11 On your new moons you shall present a burnt offering to Hashem: two bulls of the herd, one ram, and seven yearling lambs, without blemish.
uv-ro-SHAY khod-shay-KHEM tak-REE-vu o-LAH la-do-NAI pa-REEM b’-nay va-KAR sh’-NA-yim v’-A-yil e-KHAD k’-va-SEEM b’-NAY sha-NAH shiv-AH t’-mee-MIM
יא וּבְרָאשֵׁי חָדְשֵׁיכֶם תַּקְרִיבוּ עֹלָה לַיהֹוָה פָּרִים בְּנֵי־בָקָר שְׁנַיִם וְאַיִל אֶחָד כְּבָשִׂים בְּנֵי־שָׁנָה שִׁבְעָה תְּמִימִם׃
28:11 On your new moons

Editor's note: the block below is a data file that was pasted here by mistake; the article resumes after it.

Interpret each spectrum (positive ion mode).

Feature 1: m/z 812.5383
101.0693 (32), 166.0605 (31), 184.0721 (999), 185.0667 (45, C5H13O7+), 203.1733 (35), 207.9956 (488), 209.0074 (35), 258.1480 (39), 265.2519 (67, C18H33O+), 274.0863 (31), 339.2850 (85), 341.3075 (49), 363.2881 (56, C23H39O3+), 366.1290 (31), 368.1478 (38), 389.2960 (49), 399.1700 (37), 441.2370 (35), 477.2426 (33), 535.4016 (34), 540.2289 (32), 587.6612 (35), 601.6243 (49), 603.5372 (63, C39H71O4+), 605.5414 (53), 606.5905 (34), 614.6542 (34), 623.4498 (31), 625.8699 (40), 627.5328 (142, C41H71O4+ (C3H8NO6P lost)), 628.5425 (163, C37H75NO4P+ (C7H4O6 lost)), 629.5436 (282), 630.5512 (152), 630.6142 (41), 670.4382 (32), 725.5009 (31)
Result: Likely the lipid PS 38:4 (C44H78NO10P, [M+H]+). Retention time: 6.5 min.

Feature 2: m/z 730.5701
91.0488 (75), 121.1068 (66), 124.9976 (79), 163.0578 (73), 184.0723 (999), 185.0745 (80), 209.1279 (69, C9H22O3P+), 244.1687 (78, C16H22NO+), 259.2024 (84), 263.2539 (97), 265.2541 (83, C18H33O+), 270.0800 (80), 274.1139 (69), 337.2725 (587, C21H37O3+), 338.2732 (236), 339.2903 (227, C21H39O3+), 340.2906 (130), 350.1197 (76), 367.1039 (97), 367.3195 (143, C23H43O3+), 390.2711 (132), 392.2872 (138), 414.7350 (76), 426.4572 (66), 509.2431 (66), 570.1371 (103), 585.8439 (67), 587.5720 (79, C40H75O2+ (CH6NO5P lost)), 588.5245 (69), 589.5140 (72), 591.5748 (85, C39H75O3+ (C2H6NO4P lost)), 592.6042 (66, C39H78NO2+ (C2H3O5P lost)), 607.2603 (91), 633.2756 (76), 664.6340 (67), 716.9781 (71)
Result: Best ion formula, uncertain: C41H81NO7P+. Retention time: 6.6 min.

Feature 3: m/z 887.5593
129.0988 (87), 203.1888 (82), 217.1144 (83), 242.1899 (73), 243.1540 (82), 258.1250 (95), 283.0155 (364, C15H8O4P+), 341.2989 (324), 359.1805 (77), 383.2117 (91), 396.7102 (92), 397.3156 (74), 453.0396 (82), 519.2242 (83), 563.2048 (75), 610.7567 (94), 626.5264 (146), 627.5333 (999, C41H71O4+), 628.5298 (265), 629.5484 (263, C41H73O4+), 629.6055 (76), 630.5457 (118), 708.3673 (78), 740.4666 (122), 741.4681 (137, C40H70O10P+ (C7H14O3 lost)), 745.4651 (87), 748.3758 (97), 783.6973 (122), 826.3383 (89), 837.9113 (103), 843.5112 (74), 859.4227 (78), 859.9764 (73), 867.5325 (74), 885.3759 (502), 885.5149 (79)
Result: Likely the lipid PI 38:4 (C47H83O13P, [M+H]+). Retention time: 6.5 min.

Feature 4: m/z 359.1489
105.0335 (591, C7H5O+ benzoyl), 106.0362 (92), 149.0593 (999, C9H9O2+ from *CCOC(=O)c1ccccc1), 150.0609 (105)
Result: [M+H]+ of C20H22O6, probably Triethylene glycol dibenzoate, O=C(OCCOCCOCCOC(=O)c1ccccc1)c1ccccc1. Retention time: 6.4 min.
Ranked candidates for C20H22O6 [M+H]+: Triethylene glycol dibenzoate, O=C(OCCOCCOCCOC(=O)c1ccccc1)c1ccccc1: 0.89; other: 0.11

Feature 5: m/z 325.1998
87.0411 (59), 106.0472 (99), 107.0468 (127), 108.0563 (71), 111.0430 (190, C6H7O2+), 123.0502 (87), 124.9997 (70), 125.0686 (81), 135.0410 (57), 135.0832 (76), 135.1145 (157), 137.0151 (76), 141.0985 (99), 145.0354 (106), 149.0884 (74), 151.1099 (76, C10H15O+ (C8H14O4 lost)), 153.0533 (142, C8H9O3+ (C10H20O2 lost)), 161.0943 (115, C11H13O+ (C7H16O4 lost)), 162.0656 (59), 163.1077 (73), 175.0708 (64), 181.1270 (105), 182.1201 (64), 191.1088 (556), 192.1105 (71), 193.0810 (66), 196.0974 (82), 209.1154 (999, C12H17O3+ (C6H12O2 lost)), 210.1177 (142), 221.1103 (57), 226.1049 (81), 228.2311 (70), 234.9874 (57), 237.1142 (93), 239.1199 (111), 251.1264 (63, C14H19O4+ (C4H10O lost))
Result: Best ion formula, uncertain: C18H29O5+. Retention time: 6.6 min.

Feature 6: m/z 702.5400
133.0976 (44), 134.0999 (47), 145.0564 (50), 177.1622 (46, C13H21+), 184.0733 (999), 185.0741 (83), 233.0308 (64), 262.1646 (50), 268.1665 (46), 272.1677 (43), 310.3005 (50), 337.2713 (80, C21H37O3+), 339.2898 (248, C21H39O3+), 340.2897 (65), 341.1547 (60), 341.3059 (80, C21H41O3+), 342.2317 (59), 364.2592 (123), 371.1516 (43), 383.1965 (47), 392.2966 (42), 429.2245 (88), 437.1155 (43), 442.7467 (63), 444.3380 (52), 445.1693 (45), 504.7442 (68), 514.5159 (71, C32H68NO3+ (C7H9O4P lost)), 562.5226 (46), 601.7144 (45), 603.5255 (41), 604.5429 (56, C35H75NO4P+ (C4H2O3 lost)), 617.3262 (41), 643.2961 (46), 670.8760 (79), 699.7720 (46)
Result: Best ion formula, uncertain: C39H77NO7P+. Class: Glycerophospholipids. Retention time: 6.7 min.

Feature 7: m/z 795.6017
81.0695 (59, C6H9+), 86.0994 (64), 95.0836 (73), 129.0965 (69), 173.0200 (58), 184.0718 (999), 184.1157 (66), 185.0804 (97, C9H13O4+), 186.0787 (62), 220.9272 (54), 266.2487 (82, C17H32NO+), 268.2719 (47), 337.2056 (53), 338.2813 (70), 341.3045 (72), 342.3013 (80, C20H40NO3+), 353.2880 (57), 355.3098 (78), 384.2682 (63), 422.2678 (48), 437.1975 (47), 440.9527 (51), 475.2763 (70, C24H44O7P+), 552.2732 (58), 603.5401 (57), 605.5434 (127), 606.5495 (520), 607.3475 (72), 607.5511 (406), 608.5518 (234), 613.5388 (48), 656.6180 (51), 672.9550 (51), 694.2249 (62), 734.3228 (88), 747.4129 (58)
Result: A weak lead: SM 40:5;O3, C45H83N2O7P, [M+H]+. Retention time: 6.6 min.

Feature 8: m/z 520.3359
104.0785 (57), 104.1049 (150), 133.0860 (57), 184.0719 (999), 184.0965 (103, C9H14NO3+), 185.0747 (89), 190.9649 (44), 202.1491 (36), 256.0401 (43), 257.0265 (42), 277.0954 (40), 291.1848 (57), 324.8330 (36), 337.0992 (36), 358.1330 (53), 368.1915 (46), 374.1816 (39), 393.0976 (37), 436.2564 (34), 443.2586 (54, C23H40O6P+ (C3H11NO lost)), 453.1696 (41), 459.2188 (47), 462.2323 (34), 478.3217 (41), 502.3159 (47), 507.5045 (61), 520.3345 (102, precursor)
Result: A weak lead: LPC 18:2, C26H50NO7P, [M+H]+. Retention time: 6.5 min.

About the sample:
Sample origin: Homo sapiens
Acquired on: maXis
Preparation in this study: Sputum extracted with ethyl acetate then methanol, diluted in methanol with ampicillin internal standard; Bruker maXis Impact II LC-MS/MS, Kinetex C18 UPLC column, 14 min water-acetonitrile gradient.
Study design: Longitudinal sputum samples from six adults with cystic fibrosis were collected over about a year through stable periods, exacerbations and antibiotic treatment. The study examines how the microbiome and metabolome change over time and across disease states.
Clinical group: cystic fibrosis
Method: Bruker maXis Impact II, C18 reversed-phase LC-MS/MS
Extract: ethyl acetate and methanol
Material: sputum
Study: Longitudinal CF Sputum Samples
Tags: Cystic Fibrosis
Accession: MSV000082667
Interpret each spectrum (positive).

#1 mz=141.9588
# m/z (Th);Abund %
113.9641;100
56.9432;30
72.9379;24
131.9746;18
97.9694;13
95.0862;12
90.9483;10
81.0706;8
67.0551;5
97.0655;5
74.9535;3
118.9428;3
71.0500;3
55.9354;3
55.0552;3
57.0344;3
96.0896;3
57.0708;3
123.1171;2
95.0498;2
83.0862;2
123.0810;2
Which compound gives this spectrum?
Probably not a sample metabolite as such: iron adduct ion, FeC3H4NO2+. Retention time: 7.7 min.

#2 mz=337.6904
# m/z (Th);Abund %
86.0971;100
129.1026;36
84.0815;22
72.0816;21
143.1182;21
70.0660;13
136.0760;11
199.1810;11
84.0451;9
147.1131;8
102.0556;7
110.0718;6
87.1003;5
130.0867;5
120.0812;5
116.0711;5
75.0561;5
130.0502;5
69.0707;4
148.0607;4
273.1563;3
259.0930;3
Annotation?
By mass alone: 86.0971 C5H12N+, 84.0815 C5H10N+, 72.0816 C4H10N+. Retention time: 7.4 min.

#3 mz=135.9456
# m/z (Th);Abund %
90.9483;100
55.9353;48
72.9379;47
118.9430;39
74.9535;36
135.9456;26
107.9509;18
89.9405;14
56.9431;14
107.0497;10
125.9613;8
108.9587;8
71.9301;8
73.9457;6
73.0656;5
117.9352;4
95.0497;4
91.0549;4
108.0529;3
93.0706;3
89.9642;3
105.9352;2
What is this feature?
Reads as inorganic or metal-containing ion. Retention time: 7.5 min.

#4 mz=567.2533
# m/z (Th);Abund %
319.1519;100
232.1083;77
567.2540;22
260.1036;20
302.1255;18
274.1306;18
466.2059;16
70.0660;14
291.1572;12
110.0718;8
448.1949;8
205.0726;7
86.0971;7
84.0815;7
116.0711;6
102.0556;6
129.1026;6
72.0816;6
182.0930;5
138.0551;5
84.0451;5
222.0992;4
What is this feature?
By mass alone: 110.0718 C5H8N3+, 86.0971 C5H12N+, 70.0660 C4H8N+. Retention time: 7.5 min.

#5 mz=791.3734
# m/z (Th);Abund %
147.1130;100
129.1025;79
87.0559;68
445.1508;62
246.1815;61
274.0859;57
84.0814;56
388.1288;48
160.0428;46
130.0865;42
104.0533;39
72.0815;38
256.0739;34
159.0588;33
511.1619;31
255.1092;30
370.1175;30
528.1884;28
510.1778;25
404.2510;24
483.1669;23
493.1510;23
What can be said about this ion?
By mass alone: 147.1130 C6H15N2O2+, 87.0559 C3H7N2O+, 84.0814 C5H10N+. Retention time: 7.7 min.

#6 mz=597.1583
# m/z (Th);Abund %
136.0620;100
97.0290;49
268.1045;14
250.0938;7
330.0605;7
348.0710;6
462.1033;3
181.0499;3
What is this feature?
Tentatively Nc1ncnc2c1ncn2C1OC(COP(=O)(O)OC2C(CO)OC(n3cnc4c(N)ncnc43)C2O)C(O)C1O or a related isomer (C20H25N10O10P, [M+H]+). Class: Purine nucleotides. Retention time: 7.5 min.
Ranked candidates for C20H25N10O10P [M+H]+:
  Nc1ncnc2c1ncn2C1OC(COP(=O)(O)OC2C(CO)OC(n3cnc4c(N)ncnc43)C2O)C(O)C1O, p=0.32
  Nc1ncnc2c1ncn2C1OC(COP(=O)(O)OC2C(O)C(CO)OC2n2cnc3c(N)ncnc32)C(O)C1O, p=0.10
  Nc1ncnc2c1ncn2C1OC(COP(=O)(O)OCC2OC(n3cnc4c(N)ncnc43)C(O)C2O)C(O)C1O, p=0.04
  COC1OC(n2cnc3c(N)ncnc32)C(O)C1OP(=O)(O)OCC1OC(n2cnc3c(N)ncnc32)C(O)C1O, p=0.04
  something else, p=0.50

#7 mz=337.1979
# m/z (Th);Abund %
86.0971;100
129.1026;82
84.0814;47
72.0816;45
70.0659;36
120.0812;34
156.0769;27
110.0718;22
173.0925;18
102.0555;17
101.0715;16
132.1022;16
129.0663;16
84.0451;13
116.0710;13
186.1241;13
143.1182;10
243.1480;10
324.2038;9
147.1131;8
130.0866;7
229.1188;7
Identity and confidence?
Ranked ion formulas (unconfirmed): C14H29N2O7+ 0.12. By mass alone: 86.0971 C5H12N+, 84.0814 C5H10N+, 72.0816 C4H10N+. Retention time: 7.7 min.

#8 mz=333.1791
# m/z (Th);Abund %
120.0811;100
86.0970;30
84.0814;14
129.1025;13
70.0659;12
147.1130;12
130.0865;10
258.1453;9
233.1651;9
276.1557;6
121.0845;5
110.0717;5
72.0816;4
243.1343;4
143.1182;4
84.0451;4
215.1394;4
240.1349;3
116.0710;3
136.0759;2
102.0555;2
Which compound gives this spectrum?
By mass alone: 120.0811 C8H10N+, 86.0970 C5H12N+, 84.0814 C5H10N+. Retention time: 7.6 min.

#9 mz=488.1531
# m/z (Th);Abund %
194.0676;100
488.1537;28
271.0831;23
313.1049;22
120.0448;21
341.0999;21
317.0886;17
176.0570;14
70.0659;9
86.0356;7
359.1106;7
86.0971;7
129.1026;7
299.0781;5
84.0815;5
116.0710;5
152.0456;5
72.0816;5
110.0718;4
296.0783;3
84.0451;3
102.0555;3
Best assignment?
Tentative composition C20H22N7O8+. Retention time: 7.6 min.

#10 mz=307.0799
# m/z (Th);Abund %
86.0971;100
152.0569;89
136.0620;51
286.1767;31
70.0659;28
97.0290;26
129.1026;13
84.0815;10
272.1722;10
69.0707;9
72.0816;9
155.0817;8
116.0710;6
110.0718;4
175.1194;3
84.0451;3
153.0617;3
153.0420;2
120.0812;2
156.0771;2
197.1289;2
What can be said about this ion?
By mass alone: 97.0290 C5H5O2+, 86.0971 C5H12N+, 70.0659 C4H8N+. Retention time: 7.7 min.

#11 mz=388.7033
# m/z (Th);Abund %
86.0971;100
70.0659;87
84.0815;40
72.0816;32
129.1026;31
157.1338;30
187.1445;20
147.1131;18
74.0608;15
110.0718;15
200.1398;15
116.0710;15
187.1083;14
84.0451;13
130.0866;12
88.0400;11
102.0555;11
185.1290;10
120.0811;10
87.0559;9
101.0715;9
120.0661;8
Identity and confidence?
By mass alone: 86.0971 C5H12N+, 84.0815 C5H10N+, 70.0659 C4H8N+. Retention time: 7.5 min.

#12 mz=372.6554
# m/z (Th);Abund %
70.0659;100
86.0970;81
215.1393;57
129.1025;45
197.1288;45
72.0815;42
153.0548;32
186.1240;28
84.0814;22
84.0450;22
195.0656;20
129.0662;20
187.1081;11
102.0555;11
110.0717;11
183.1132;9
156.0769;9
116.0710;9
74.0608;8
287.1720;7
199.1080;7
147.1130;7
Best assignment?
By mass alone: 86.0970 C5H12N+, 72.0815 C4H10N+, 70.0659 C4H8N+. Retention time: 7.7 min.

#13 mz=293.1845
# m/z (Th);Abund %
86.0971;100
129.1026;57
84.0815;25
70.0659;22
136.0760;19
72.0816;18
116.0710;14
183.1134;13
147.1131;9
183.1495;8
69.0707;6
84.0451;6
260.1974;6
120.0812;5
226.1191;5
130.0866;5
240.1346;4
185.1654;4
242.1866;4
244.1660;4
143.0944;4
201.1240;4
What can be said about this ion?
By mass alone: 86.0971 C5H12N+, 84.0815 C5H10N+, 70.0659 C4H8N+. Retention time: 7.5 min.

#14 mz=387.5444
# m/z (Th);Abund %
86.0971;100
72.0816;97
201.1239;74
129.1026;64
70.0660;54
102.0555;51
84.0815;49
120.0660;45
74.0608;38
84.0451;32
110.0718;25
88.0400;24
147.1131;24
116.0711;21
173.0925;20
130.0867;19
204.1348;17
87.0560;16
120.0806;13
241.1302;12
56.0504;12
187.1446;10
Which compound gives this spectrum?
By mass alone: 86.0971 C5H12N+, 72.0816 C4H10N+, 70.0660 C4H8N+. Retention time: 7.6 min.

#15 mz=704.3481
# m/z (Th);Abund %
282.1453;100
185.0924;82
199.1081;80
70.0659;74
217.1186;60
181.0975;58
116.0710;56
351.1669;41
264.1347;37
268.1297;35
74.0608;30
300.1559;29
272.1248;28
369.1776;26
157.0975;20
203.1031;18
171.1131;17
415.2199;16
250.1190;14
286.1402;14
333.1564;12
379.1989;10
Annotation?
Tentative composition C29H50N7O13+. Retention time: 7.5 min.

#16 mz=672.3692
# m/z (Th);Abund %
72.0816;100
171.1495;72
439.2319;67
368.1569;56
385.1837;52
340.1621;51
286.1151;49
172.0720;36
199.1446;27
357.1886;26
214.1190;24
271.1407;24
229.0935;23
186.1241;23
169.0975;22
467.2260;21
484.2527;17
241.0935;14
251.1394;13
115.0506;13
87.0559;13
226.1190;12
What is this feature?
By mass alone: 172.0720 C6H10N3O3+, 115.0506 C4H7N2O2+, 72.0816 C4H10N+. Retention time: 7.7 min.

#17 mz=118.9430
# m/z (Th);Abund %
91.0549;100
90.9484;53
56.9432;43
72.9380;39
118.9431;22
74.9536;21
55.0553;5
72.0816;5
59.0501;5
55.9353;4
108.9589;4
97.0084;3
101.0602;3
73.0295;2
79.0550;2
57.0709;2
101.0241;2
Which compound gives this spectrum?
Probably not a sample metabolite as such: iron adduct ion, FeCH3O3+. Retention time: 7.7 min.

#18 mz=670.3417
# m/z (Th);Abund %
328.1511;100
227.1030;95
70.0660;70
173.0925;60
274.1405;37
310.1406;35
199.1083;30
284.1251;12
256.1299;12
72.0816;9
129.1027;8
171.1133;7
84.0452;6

Judaism follows a calendar with both lunar and solar components. The months are determined by the cycle of the moon, with the new month beginning when the first sliver of moon reappears in the sky at the beginning of a new lunar cycle. At the same time, though, the Jewish calendar has a solar component. Each of the festivals are supposed to fall out during a specific season in Israel, reflected in the agricultural aspects of the holiday. Pesach must fall out during the springtime as the grain begins to ripen, Shavuot celebrates the wheat harvest and the beginning of the fruit harvest in early summer, and Sukkot is celebrated in the beginning of the autumn, at the end of the harvest season. There is, however, an eleven-day discrepancy between the number of days in twelve lunar months and a solar year. To enable the months to follow the cycle of the moon while also ensuring that the holidays are celebrated in the appropriate seasons, a thirteenth month is added to the year seven times in every nineteen-year cycle.